Antibiotics, Autism and the Gut

Antibiotics, Autism & the Gut

How’s your digestive health lately? Any tummy aches? Has a medical professional ever prescribed an antibiotic for you?

If you answered “yes” to any of these questions, you are certainly not alone. In the United States, 60 to 70 million people are affected by all classifications of digestive health issues.

Many are also affected by intestinal discomfort while taking antibiotics. In 2010, healthcare providers prescribed 258 million courses of antibiotics. That means four out of every five Americans was given an order for antibiotics. And in 2013, the Center for Disease Control and Prevention confirmed that this number continues to grow.

Whether you have experienced gut discomfort due to taking a course of antibiotics, or you suffer on a regular basis, you are not alone. Luckily, there is a way to improve your quality of life. Read on to learn about the dangers of antibiotics on your gut — and ultimately, your overall health — as well as the recently discovered gut autism connection.

The Harmful Effects of Antibiotics on the Gut

The word antibiotic literally means “against life.” In cases of illness, it refers to “against microbes.” Microbes are single-cell organisms so tiny that millions can fit on the head of a pin. The human microbiome is defined as “the collection of microbes that colonize the human body”.

Harmful effects of antibiotics on the gutAntibiotics can literally be life-savers. When they were first unveiled in the early 1900s, antibiotics were touted as a “magic bullet.” Considered one of the greatest medical discoveries in human history, these powerful prescriptions help your body fight off infections by destroying illness-causing bacteria, allowing the body to heal.

Antibiotics are effective at killing off the bad bacteria that make us ill, but unfortunately, they also kill off beneficial bacteria needed for overall wellness. Every time you swallow an antibiotic, you destroy the bacteria within your intestines. That’s the good news … and the bad news.

The good news is that antibiotics can assist in restoring your health. The bad news is that in the process of healing, the antibiotic abolishes much of the good bacteria your body requires on a daily basis. An overuse of antibiotics results in less resistance for the body to naturally support its own healthy immune system.

Antibiotic use, even at low doses, interrupts the healthy levels of gut bacteria that support our well-being. In fact, since antibiotics kill the normal healthy bacteria in your intestine, they can cause some nasty side effects including:

  • Diarrhea
  • Stomach pain and severe cramps
  • Clostridium difficilecolitis, a medical illness that involves swelling and irritation of the large intestine or colon

What if there were a more natural option to encourage the growth of good bacteria? Prebiotics is the answer.

Prebiotics and Probiotics: How They Help With Unwanted Antibiotic Side Effects

You’ve almost certainly heard about probiotics, the “good bacteria” that manufacturers of yogurt and other products have been advertising. It’s true that a multitude of scientific studies have confirmed that probiotics help support a healthy digestive system. Perhaps your doctor even recommended consuming probiotic-rich yogurt the last time you took an antibiotic course.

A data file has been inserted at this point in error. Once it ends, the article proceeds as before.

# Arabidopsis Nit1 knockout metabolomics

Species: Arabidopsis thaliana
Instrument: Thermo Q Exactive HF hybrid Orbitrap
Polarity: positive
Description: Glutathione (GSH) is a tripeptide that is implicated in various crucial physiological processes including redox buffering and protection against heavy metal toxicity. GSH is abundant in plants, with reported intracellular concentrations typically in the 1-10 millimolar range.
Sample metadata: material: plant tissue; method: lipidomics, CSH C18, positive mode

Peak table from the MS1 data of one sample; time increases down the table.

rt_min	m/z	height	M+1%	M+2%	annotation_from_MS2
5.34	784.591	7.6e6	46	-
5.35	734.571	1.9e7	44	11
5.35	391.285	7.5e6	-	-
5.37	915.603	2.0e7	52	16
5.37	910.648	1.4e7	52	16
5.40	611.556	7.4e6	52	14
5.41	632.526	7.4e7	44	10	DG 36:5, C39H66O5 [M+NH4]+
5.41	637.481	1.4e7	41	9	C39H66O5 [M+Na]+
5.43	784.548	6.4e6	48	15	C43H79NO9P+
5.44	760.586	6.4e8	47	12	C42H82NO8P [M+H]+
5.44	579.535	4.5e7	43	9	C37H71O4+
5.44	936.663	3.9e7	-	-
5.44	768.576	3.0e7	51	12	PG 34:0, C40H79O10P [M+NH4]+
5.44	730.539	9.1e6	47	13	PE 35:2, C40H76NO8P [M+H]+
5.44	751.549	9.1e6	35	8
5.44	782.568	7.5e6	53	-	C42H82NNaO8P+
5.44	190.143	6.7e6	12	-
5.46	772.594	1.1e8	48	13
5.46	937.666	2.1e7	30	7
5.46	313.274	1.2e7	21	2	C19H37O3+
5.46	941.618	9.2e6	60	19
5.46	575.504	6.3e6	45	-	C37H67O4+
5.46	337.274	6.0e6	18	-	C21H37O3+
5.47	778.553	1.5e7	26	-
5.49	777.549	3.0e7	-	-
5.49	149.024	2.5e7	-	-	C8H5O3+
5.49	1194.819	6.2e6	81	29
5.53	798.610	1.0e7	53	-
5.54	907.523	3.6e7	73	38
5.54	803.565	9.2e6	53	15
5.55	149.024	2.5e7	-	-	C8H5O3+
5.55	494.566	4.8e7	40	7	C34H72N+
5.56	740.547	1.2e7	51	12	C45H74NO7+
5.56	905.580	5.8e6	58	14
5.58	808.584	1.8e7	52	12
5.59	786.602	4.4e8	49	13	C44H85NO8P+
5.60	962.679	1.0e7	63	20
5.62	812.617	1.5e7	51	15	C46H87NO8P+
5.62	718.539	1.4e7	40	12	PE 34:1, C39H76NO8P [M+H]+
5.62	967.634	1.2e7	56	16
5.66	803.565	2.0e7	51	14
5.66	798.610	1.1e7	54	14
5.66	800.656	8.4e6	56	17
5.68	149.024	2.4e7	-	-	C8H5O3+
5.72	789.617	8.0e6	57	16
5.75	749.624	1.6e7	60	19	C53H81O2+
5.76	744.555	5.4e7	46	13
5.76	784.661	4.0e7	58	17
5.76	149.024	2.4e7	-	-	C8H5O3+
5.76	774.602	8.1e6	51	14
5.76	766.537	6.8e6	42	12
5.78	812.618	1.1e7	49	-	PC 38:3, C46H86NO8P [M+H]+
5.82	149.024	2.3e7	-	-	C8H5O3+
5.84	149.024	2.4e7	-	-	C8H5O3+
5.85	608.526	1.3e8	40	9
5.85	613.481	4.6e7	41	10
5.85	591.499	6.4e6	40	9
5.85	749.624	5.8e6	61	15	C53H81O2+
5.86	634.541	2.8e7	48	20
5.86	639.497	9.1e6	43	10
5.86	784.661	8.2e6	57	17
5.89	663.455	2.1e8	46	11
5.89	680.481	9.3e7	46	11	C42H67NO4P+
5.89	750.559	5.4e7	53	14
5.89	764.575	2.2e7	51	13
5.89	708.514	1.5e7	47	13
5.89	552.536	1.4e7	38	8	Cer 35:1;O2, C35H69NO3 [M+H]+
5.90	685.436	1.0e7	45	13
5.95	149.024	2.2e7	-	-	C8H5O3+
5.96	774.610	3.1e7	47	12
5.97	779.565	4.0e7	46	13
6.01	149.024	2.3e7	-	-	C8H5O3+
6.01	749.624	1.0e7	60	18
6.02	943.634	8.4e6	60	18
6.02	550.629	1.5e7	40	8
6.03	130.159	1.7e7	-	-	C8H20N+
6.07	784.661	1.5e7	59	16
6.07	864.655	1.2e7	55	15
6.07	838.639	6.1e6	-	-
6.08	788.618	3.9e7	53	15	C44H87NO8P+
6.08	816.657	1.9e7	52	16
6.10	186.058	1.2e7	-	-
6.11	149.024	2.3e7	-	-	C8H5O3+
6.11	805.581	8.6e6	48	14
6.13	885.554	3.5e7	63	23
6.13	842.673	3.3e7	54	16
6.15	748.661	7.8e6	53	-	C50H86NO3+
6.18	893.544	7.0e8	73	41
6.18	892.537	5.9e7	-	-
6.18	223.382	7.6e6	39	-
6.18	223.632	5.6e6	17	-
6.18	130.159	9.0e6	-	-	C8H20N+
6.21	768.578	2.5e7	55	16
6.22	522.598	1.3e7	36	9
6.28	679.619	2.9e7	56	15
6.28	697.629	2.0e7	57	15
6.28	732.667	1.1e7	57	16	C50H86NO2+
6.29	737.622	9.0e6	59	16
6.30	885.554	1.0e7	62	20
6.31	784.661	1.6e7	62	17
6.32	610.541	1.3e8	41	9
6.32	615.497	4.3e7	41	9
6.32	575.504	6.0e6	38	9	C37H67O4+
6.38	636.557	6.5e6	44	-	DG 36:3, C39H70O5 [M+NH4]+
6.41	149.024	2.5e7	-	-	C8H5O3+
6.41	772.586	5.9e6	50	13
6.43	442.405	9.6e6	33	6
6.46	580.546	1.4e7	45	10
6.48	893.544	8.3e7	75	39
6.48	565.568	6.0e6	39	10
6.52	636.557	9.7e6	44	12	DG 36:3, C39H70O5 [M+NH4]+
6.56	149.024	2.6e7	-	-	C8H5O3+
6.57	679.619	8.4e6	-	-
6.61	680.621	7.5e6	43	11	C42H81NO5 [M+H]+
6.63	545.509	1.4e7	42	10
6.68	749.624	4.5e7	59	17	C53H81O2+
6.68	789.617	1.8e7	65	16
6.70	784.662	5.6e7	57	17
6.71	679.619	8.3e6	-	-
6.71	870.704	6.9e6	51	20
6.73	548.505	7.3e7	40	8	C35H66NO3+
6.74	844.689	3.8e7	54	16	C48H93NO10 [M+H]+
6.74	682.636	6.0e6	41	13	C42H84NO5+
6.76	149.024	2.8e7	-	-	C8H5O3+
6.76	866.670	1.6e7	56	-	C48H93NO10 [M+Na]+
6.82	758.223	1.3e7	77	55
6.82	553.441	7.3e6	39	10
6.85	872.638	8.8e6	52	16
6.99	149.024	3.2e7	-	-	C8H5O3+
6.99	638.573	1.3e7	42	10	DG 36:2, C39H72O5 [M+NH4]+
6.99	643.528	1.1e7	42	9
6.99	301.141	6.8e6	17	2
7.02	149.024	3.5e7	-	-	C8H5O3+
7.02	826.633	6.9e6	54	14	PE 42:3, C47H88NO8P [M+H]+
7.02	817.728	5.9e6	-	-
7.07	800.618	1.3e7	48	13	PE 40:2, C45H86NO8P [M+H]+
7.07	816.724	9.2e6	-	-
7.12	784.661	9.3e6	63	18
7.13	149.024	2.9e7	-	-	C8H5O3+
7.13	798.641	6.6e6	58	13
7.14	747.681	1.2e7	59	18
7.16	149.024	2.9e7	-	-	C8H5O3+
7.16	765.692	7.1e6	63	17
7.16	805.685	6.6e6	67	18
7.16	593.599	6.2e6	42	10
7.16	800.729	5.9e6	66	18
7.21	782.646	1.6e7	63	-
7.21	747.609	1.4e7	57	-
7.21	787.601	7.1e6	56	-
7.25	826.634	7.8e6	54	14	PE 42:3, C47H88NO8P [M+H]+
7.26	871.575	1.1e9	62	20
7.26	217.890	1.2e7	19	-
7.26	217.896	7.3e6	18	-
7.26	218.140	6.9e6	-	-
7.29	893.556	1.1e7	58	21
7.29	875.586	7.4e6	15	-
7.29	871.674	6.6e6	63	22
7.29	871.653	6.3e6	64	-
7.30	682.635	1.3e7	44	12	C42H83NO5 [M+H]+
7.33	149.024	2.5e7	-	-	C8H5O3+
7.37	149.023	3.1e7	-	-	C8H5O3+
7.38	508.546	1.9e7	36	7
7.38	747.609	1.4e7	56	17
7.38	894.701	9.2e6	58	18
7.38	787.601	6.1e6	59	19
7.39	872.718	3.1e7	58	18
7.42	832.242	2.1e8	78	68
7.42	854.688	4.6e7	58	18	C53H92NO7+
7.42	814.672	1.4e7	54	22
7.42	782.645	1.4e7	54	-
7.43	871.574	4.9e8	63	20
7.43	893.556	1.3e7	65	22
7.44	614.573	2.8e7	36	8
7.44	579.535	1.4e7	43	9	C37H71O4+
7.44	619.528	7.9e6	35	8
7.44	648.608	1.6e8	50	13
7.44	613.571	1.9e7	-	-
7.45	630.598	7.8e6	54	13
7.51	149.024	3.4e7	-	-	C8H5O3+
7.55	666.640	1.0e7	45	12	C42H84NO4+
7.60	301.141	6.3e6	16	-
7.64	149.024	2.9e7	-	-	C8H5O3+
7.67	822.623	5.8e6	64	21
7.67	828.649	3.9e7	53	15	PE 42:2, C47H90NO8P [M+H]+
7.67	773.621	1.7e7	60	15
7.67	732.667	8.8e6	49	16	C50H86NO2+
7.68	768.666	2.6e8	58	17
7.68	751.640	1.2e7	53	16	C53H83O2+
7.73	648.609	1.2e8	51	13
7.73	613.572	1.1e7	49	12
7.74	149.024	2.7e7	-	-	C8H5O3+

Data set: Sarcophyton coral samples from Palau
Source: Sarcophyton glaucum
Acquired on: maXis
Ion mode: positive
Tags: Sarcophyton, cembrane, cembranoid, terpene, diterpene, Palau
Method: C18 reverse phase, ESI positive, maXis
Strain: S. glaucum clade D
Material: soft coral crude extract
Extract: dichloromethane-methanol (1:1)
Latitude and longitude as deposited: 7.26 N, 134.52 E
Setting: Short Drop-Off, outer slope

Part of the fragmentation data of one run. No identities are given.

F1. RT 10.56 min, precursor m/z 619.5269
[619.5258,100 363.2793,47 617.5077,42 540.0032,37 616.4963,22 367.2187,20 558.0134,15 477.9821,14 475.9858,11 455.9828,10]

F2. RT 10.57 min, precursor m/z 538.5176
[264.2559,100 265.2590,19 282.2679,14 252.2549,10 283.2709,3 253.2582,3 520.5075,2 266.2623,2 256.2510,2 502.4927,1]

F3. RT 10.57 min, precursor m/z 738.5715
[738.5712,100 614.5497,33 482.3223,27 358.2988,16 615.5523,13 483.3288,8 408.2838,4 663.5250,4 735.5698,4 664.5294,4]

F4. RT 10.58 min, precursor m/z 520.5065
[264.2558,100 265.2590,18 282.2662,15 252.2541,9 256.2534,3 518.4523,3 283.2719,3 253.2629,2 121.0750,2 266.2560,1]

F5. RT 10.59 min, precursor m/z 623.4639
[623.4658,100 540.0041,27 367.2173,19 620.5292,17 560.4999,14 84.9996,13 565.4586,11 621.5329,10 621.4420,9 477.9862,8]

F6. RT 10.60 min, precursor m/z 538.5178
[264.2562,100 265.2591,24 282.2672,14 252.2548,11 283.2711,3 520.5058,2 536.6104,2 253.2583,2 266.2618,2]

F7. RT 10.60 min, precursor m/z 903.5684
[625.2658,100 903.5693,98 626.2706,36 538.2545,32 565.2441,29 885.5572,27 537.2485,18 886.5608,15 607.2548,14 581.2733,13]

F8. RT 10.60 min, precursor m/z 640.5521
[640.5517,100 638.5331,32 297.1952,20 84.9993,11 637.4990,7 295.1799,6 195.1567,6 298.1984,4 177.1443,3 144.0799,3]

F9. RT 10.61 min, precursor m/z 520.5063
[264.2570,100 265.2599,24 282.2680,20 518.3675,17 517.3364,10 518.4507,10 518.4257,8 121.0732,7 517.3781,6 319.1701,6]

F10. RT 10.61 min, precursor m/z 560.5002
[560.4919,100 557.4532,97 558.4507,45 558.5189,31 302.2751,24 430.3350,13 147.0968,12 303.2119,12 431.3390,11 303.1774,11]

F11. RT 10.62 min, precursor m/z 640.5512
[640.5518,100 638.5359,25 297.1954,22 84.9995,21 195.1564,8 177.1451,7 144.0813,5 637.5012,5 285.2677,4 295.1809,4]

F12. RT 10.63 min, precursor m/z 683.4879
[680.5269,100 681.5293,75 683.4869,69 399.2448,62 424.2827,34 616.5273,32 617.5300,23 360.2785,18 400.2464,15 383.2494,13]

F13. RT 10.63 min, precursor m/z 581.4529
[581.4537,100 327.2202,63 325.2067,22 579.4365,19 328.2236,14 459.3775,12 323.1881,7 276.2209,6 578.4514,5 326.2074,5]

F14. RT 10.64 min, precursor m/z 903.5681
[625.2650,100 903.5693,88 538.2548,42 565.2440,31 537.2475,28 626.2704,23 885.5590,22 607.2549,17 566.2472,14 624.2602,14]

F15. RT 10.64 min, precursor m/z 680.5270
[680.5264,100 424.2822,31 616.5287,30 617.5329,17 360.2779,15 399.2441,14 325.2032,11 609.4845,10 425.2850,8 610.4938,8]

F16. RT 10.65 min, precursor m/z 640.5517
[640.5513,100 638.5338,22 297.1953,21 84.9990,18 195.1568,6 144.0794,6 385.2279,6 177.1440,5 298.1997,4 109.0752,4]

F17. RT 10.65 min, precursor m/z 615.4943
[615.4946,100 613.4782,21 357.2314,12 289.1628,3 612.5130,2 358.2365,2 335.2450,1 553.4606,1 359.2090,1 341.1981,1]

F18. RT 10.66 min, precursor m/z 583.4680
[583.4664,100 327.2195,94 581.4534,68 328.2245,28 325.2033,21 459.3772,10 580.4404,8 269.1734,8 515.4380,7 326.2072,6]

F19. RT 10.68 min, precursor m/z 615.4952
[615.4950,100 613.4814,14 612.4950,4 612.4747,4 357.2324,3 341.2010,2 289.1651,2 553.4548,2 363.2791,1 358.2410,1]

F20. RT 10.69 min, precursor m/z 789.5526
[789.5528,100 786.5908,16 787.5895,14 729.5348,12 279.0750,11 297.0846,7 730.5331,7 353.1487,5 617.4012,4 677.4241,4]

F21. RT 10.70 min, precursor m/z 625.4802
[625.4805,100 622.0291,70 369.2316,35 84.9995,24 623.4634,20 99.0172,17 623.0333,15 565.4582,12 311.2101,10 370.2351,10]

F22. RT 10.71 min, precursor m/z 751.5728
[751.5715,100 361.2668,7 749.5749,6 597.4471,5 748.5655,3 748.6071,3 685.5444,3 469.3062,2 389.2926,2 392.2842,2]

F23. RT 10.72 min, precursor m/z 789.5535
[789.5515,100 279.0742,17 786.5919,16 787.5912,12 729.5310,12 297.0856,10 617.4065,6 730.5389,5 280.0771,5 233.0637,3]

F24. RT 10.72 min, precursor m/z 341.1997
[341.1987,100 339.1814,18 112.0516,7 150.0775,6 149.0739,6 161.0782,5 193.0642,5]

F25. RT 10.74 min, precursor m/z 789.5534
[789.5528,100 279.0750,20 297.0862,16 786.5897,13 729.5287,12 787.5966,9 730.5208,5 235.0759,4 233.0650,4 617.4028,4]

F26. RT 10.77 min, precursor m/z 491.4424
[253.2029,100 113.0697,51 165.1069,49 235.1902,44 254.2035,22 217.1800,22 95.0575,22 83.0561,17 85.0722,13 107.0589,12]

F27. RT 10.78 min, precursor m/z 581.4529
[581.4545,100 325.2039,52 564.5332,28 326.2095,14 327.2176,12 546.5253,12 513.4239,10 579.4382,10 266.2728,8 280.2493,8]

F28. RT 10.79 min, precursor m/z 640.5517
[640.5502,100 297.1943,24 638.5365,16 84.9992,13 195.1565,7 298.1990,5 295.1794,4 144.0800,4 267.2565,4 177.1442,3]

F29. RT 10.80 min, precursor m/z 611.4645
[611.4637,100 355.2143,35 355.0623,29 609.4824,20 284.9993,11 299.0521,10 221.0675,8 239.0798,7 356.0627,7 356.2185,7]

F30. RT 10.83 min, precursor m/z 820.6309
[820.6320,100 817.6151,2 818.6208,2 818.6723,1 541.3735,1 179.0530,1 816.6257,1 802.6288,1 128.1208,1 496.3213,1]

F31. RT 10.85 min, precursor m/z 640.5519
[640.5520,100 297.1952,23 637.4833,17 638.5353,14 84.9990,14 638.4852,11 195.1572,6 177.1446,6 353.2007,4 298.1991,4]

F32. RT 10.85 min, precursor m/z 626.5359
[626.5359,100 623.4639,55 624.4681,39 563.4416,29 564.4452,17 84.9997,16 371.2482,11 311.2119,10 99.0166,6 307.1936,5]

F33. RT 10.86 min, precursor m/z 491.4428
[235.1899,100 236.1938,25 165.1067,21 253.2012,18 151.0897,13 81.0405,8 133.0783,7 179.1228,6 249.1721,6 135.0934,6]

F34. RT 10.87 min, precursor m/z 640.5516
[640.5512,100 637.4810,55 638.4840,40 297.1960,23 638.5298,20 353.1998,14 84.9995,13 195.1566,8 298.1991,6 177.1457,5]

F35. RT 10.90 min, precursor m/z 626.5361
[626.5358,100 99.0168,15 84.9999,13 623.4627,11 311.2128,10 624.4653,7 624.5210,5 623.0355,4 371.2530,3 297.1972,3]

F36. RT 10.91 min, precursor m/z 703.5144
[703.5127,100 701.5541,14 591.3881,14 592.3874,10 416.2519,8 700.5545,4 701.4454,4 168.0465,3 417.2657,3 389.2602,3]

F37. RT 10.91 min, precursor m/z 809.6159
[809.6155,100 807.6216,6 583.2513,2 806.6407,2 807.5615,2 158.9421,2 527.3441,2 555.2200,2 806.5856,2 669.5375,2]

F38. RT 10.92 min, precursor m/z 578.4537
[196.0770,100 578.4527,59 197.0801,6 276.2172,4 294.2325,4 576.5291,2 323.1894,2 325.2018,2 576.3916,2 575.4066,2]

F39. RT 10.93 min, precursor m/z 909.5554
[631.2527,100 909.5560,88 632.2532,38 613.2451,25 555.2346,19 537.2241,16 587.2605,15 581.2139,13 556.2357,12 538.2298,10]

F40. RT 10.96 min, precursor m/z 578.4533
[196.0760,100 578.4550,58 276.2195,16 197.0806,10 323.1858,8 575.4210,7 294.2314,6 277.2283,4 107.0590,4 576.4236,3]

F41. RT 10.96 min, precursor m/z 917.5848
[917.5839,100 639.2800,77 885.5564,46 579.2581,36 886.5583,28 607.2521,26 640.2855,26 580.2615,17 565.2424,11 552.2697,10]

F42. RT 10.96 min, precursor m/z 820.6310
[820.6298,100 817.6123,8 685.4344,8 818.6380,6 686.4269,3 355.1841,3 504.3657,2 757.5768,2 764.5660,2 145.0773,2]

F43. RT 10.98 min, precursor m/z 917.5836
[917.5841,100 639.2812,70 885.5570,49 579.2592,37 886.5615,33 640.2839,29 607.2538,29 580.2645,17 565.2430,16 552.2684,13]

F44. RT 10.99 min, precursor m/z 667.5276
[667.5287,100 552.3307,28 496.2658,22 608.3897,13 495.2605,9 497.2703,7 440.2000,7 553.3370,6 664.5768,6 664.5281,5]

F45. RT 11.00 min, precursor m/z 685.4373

While probiotics can help with unwanted antibiotic side effects in the gut, they are not the best option. At best, manufacturers are making a guess on which probiotics your gut needs. Hopefully, the ones contained in the yogurt you are eating will be beneficial to your particular digestive system. In addition, the probiotics you eat may not even make it to your intestines as they can be rendered ineffective if exposed to heat or stomach acid. Finally, probiotics often have a very short shelf life.

Prebiotics, on the other hand, are superheroes with unmatched powers, especially when compared with probiotics. Research has shown that prebiotics can rebuild a healthy microbiome and restore healthy bacteria that antibiotics often destroy. They:

  • Are effective nutrients sourced from a specialized plant fiber that beneficially nourishes the good bacteria already in the lower gut. Instead of adding healthy bacteria, you are helping the good bacteria you already have flourish.
  • Optimize immune function, protecting it from harmful bacteria and illness.
  • Are not affected by heat, cold, acid or time — unlike probiotics!
  • Provide a range of important benefits, not just to lower-digestive health, but also to overall health.
  • Complement the action of probiotics.
  • Enhance nutrient absorption, especially increasing necessary calcium and mineral absorption by the body.
  • Are natural fibers that may even promote a feeling of fullness, also known as satiety, which can help to support healthy weight management.
  • Are especially helpful before, during and after ingesting antibiotic medications.

Prebiotics are much more effective than probiotics at promoting the growth of beneficial bacteria in the gut. In addition, supplementing with prebiotics has the added benefit of stimulating the immune system, which results in stronger resistance to bacterial and viral infections.

Kids and Prebiotics

Prebiotics are not just helpful to adults — they also provide a number of key benefits for newborn and children. Chances are, from the moment we were born, we were ingesting prebiotics. Human milk contains oligosaccharides, an efficacious form of fiber for gastrointestinal health, and a growing number of baby formula manufacturers worldwide are offering prebiotics-enriched formulas to help support an infant’s digestive track.

New parents crave as much rest as they can get. But as any new mom or dad recognizes, crying and even colic frequently interrupt a good night’s sleep. If a newborn experiences painful constipation, bloating and a swollen or extended belly, prebiotics may help. Prebiotics can also help the new arrival avoid and fight off infections.

Autism and the Microbiome: The Gut Plays a Larger Role Than Once Thought